Rick Warren - The Purpose Driven Life: What on Earth Am I Here For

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A Purpose Driven Life – God’s Plan for you?

Jun 27, 2006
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Rated a Very Helpful Review

Pros:Chapters 2,15 – 20, 25 – 29, 31, 32, 35

Cons:The book made me think God invented Himself just for me!

The Bottom Line: Rick Warren presents a man-centered, pragmatic view and calls it Christianity. It is way off base.


Rick Warren’s book appears to fill a significant gap, purporting to answer a legitimate question, “What on Earth am I here for?” I whole-heartedly endorse several chapters in this book (2,15 – 20, 25 – 29, 31, 32, 35), but must confess at the out-set that I believe this book has enough wrong with it to warrant careful handling. I have tried to focus on what I consider serious concerns with this book, dropping from this review over 5 pages of notes in the effort to not pick nits – at which I’m told I am quite good. As with everything, God’s Word is the authority.

One question I ponder every time a “Christian” book hits the bestseller list: “What in this book appeals to the sinful flesh?” No thinking person can honestly believe that such a high-sales book focuses on the requirements for discipleship – die to self. This country does not have enough Biblical disciples to account for this many book sales.

Let’s start out with the title, “The Purpose Driven Life”. Are we who claim Christ as King supposed to be driven? Throughout scripture, God drives His enemies – this word brings the connotation of coercion, disdain. This does not describe how God herds His people, whom He calls sheep. Opposed to cattlemen, shepherds lead their flocks. And God leads His people, just as a shepherd; He does not drive us.

In Exodus 6:1, God tells Israel that Pharaoh would drive them out with a hard heart. A few verses later, Exodus 6:8, God tells the children of Israel He will bring (to carry or pull in) them to the Promised Land. You may recall that God led the nation of Israel during their 40 years in the wilderness – by day with a pillar of cloud and by night with a pillar of fire. This contrast is repeated through many books in the Bible – none of which is accident or coincidence.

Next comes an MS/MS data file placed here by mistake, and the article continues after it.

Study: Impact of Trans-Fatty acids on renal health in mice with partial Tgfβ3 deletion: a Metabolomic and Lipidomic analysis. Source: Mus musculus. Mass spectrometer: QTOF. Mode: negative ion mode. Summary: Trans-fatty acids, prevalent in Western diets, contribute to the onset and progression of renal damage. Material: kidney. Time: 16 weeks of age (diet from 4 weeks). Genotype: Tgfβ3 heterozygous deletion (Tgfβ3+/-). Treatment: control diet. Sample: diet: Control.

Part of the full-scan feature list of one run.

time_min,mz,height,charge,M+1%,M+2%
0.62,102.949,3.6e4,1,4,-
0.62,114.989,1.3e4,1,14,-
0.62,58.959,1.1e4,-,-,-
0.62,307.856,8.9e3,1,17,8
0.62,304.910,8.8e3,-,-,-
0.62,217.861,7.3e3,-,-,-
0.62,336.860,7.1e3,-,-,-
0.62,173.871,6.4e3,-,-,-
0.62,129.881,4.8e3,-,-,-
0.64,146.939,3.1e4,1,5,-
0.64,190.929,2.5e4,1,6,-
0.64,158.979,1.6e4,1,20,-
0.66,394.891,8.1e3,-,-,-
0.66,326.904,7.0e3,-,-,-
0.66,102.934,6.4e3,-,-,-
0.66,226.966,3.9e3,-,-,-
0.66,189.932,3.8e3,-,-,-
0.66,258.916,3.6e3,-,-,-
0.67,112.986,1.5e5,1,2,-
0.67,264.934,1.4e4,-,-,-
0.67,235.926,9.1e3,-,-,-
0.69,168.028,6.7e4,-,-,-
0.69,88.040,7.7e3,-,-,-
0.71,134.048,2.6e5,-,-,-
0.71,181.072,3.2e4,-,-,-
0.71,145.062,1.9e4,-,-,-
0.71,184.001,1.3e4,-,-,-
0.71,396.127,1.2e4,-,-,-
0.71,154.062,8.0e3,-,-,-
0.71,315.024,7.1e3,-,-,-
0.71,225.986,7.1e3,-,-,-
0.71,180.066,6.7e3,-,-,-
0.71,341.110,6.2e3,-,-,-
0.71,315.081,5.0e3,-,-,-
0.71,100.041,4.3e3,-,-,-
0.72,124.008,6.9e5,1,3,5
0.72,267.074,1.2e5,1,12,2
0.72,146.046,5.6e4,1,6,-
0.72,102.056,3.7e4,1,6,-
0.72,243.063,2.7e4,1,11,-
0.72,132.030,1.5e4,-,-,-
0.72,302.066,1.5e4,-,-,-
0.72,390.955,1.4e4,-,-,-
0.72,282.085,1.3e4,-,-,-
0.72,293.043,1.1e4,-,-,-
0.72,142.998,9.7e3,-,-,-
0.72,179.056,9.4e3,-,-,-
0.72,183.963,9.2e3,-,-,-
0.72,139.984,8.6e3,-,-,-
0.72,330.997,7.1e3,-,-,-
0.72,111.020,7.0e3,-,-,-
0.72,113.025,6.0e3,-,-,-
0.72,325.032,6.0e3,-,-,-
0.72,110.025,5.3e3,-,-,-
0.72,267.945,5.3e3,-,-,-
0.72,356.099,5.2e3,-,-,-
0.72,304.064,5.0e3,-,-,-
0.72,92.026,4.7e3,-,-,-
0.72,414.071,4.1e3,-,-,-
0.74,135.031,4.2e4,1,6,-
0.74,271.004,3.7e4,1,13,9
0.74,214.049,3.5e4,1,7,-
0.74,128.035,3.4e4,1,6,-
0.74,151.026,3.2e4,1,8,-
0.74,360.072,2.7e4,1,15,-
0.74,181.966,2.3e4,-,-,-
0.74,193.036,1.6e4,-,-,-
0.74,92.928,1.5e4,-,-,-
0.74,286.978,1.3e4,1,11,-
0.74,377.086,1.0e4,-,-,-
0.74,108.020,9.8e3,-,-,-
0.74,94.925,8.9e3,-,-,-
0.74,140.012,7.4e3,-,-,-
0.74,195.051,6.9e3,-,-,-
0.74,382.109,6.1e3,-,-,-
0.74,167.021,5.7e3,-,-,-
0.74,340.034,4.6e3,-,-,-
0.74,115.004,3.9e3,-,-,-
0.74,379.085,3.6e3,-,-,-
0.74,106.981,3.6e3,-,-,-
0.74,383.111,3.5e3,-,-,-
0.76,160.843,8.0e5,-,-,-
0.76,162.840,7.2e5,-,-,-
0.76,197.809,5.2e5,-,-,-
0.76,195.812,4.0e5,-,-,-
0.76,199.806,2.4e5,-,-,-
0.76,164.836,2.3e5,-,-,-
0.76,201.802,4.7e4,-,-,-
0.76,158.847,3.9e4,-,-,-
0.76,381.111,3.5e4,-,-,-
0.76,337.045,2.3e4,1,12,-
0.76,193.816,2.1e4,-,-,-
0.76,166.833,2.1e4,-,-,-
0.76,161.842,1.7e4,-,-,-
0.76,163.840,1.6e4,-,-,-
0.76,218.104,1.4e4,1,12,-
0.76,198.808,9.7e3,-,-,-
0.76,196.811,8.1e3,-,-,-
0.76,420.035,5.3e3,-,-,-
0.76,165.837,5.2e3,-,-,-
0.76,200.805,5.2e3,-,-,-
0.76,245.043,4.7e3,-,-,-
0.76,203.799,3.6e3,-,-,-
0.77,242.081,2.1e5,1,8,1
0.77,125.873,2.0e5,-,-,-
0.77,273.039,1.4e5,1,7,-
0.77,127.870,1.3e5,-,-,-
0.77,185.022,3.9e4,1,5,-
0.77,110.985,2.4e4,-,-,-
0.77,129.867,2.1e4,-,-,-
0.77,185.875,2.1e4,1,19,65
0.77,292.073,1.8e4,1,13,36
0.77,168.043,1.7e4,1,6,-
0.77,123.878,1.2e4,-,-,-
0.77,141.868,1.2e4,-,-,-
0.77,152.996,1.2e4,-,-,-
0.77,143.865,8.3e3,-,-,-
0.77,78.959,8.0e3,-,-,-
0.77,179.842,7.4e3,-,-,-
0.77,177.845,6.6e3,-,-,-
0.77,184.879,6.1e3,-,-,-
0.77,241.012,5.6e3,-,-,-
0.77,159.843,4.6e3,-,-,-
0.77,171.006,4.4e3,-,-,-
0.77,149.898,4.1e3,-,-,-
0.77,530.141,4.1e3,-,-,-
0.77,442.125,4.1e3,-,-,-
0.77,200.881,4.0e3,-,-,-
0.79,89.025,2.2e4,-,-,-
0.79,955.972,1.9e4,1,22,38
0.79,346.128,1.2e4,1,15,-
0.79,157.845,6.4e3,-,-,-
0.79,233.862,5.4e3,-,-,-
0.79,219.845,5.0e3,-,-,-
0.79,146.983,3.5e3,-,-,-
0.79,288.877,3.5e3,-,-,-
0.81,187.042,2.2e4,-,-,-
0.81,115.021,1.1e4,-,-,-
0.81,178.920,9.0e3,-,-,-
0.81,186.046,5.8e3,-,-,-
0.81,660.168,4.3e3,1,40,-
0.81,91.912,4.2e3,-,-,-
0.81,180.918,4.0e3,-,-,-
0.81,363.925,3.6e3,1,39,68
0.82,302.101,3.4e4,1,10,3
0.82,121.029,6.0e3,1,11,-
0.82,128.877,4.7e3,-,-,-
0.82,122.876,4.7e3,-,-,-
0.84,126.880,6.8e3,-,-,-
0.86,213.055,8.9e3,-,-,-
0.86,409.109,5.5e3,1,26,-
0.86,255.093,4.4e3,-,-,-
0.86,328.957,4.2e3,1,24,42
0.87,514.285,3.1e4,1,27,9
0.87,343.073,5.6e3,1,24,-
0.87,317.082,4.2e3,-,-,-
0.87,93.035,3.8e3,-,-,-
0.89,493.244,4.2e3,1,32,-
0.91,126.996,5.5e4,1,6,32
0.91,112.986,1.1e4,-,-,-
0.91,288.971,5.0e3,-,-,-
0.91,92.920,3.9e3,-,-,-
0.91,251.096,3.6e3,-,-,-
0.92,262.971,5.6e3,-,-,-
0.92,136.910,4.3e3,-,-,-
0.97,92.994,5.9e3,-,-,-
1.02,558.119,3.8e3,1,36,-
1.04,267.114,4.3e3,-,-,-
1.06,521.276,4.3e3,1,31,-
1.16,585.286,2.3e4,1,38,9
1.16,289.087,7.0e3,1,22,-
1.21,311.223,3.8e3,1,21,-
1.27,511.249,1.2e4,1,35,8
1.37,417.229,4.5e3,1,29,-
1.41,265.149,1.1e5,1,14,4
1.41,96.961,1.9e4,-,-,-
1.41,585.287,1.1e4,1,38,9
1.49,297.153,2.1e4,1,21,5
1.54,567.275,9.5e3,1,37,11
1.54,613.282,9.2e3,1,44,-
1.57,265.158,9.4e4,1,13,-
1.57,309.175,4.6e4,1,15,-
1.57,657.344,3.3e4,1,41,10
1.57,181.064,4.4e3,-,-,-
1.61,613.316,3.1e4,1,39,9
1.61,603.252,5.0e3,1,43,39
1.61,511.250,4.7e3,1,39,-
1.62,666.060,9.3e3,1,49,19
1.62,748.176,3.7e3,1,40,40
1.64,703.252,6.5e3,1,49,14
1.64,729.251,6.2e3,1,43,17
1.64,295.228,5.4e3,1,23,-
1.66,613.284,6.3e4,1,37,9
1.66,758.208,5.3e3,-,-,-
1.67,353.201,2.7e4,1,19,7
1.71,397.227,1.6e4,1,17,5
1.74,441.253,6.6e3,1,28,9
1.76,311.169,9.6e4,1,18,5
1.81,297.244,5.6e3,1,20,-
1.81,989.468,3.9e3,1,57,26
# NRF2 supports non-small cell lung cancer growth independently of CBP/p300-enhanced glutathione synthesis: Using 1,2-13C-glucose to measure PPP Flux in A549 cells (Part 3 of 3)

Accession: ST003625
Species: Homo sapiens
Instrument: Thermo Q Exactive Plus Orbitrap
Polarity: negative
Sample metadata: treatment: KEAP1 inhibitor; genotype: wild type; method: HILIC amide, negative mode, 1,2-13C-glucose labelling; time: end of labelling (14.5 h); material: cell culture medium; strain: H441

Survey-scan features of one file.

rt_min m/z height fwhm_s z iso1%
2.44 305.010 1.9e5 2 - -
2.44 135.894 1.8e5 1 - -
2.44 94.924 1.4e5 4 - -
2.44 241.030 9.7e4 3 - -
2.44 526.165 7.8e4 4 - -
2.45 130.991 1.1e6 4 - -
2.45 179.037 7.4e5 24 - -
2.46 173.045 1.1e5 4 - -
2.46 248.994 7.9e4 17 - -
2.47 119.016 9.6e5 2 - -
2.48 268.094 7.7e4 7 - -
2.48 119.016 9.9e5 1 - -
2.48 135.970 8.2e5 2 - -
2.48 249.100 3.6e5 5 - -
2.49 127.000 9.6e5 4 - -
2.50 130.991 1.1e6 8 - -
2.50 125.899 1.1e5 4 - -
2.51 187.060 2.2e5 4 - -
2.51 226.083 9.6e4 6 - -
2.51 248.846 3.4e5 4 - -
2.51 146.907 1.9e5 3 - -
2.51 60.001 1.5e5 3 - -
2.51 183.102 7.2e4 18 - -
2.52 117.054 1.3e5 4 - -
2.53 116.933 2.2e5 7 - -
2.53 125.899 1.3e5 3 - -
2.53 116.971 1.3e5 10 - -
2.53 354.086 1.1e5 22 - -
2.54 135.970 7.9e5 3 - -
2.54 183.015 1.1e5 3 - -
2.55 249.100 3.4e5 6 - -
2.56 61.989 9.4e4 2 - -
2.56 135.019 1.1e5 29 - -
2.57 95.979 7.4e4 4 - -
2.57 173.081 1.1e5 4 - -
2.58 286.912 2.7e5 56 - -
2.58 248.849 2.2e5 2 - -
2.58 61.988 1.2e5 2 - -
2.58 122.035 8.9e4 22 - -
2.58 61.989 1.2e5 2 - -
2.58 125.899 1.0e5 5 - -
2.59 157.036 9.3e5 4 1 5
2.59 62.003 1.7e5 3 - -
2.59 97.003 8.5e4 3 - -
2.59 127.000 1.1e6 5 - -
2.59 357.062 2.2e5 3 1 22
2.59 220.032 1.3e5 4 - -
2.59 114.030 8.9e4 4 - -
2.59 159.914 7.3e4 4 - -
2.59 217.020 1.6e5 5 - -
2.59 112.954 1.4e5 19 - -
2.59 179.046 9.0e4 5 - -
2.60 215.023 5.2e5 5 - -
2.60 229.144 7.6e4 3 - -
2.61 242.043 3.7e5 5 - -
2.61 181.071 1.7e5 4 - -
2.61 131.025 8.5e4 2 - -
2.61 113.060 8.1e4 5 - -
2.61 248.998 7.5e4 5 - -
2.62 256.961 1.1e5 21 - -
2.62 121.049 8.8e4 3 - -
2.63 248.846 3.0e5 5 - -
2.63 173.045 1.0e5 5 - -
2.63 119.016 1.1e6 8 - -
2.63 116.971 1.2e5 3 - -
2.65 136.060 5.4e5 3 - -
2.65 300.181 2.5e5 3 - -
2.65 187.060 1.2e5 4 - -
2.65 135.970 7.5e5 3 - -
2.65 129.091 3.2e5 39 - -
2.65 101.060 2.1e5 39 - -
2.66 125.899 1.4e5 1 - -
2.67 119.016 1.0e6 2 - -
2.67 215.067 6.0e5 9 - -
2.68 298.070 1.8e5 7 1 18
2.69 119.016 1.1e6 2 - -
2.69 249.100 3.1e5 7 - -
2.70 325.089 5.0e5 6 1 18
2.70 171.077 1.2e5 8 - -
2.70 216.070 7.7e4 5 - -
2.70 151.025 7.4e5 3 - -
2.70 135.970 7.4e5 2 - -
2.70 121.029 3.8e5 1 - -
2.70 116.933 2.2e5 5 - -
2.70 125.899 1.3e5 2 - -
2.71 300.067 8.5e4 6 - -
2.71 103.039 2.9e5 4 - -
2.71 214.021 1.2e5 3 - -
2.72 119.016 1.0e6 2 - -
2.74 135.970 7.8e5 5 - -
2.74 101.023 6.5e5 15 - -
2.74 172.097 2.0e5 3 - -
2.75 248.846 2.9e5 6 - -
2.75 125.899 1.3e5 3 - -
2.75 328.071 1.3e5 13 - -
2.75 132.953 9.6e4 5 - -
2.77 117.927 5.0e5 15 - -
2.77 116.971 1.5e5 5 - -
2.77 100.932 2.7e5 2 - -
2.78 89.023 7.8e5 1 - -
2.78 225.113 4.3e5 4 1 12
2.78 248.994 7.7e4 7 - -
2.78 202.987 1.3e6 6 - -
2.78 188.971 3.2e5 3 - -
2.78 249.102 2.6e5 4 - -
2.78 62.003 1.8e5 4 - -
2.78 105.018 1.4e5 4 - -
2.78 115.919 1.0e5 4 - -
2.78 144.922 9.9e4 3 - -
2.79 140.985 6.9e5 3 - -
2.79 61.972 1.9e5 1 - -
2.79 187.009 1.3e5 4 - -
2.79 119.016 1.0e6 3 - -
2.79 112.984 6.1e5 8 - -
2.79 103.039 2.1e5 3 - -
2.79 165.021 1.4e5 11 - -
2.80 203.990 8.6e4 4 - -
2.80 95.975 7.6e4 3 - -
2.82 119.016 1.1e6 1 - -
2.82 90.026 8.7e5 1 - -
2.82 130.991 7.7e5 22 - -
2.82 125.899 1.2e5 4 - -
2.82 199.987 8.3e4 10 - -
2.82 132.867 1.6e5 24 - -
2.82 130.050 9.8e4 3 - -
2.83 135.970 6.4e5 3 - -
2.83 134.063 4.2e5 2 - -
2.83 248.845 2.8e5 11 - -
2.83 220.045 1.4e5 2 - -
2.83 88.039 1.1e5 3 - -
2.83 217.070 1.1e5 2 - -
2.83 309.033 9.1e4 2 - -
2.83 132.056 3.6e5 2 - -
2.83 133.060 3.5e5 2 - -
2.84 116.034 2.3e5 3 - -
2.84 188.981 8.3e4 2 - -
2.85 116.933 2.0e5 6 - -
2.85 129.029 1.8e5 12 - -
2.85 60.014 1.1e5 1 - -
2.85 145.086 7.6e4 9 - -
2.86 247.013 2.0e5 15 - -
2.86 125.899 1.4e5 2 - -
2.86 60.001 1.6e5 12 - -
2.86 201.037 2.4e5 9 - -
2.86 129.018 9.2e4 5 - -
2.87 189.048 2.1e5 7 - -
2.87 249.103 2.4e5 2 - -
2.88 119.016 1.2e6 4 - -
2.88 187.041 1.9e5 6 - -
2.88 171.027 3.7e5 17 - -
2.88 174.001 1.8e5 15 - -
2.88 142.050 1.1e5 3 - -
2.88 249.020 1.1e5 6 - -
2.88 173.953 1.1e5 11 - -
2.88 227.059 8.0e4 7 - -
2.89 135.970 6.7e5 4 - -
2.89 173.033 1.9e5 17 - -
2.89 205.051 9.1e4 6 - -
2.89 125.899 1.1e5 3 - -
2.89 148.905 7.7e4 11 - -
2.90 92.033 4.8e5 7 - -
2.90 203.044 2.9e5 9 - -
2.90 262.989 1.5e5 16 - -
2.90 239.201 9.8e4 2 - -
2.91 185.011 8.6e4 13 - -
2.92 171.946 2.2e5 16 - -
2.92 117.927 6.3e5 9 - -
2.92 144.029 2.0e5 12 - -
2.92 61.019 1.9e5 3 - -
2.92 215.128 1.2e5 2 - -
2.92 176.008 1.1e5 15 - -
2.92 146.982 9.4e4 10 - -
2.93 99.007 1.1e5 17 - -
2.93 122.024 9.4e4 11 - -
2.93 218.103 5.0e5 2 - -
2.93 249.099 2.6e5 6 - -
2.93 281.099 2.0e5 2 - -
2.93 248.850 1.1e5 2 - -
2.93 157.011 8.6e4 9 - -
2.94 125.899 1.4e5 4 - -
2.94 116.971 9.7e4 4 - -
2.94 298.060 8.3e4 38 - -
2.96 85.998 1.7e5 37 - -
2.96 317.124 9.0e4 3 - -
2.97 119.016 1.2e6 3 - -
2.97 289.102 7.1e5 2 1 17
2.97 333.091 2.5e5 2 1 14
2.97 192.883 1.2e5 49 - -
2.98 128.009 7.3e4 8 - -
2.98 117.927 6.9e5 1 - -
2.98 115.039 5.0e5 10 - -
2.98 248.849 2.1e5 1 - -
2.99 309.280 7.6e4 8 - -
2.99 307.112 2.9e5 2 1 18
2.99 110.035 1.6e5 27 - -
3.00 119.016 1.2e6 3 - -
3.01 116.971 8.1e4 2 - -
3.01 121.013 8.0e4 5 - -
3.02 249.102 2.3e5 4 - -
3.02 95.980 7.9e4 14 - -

I submit that Christians should be purposeful and Spirit led, not purpose driven. I do not think this is merely semantics – there is too much clarity and consistency in scripture on this point.

Warren declares (page 9) “life’s most important question” to be, “What on earth am I here for?” Is this the most important question of life? Might scripture suggest, “Who is God?” may be more important? He goes on to declare that after you finish his book, “you will know God’s purpose for you … “ This strikes me as presumptive arrogance on Warren’s part: how can he know each reader will know God’s purpose at the completion of his book?

Still on page 9, Warren tells us, “Whenever God wanted to prepare someone for his purposes, he took forty days.” Here’s that smug assurance again, declaring this and providing no reference. Not only is this statement wrong (how long did God take to prepare Saul to become Paul? More than three years.), it is a blatantly false statement that lends numerology-based “credibility” to his premise. 40 is a significant number used myriad places in scripture – but God is not tied to numbers and no man should try to define God in ways and methods He has not revealed to us in His Word. And it was 40 YEARS, not days, that Moses and company wondered in the wilderness – and this was after Moses had spent 40 YEARS, not days, in the desert being “prepared for God’s purposes”. Note that on page 222, Warren runs down several examples of God taking long periods of time to prepare certain people. He covers himself by saying these incidents are “character building” rather than “preparing for God’s purpose.” Confused?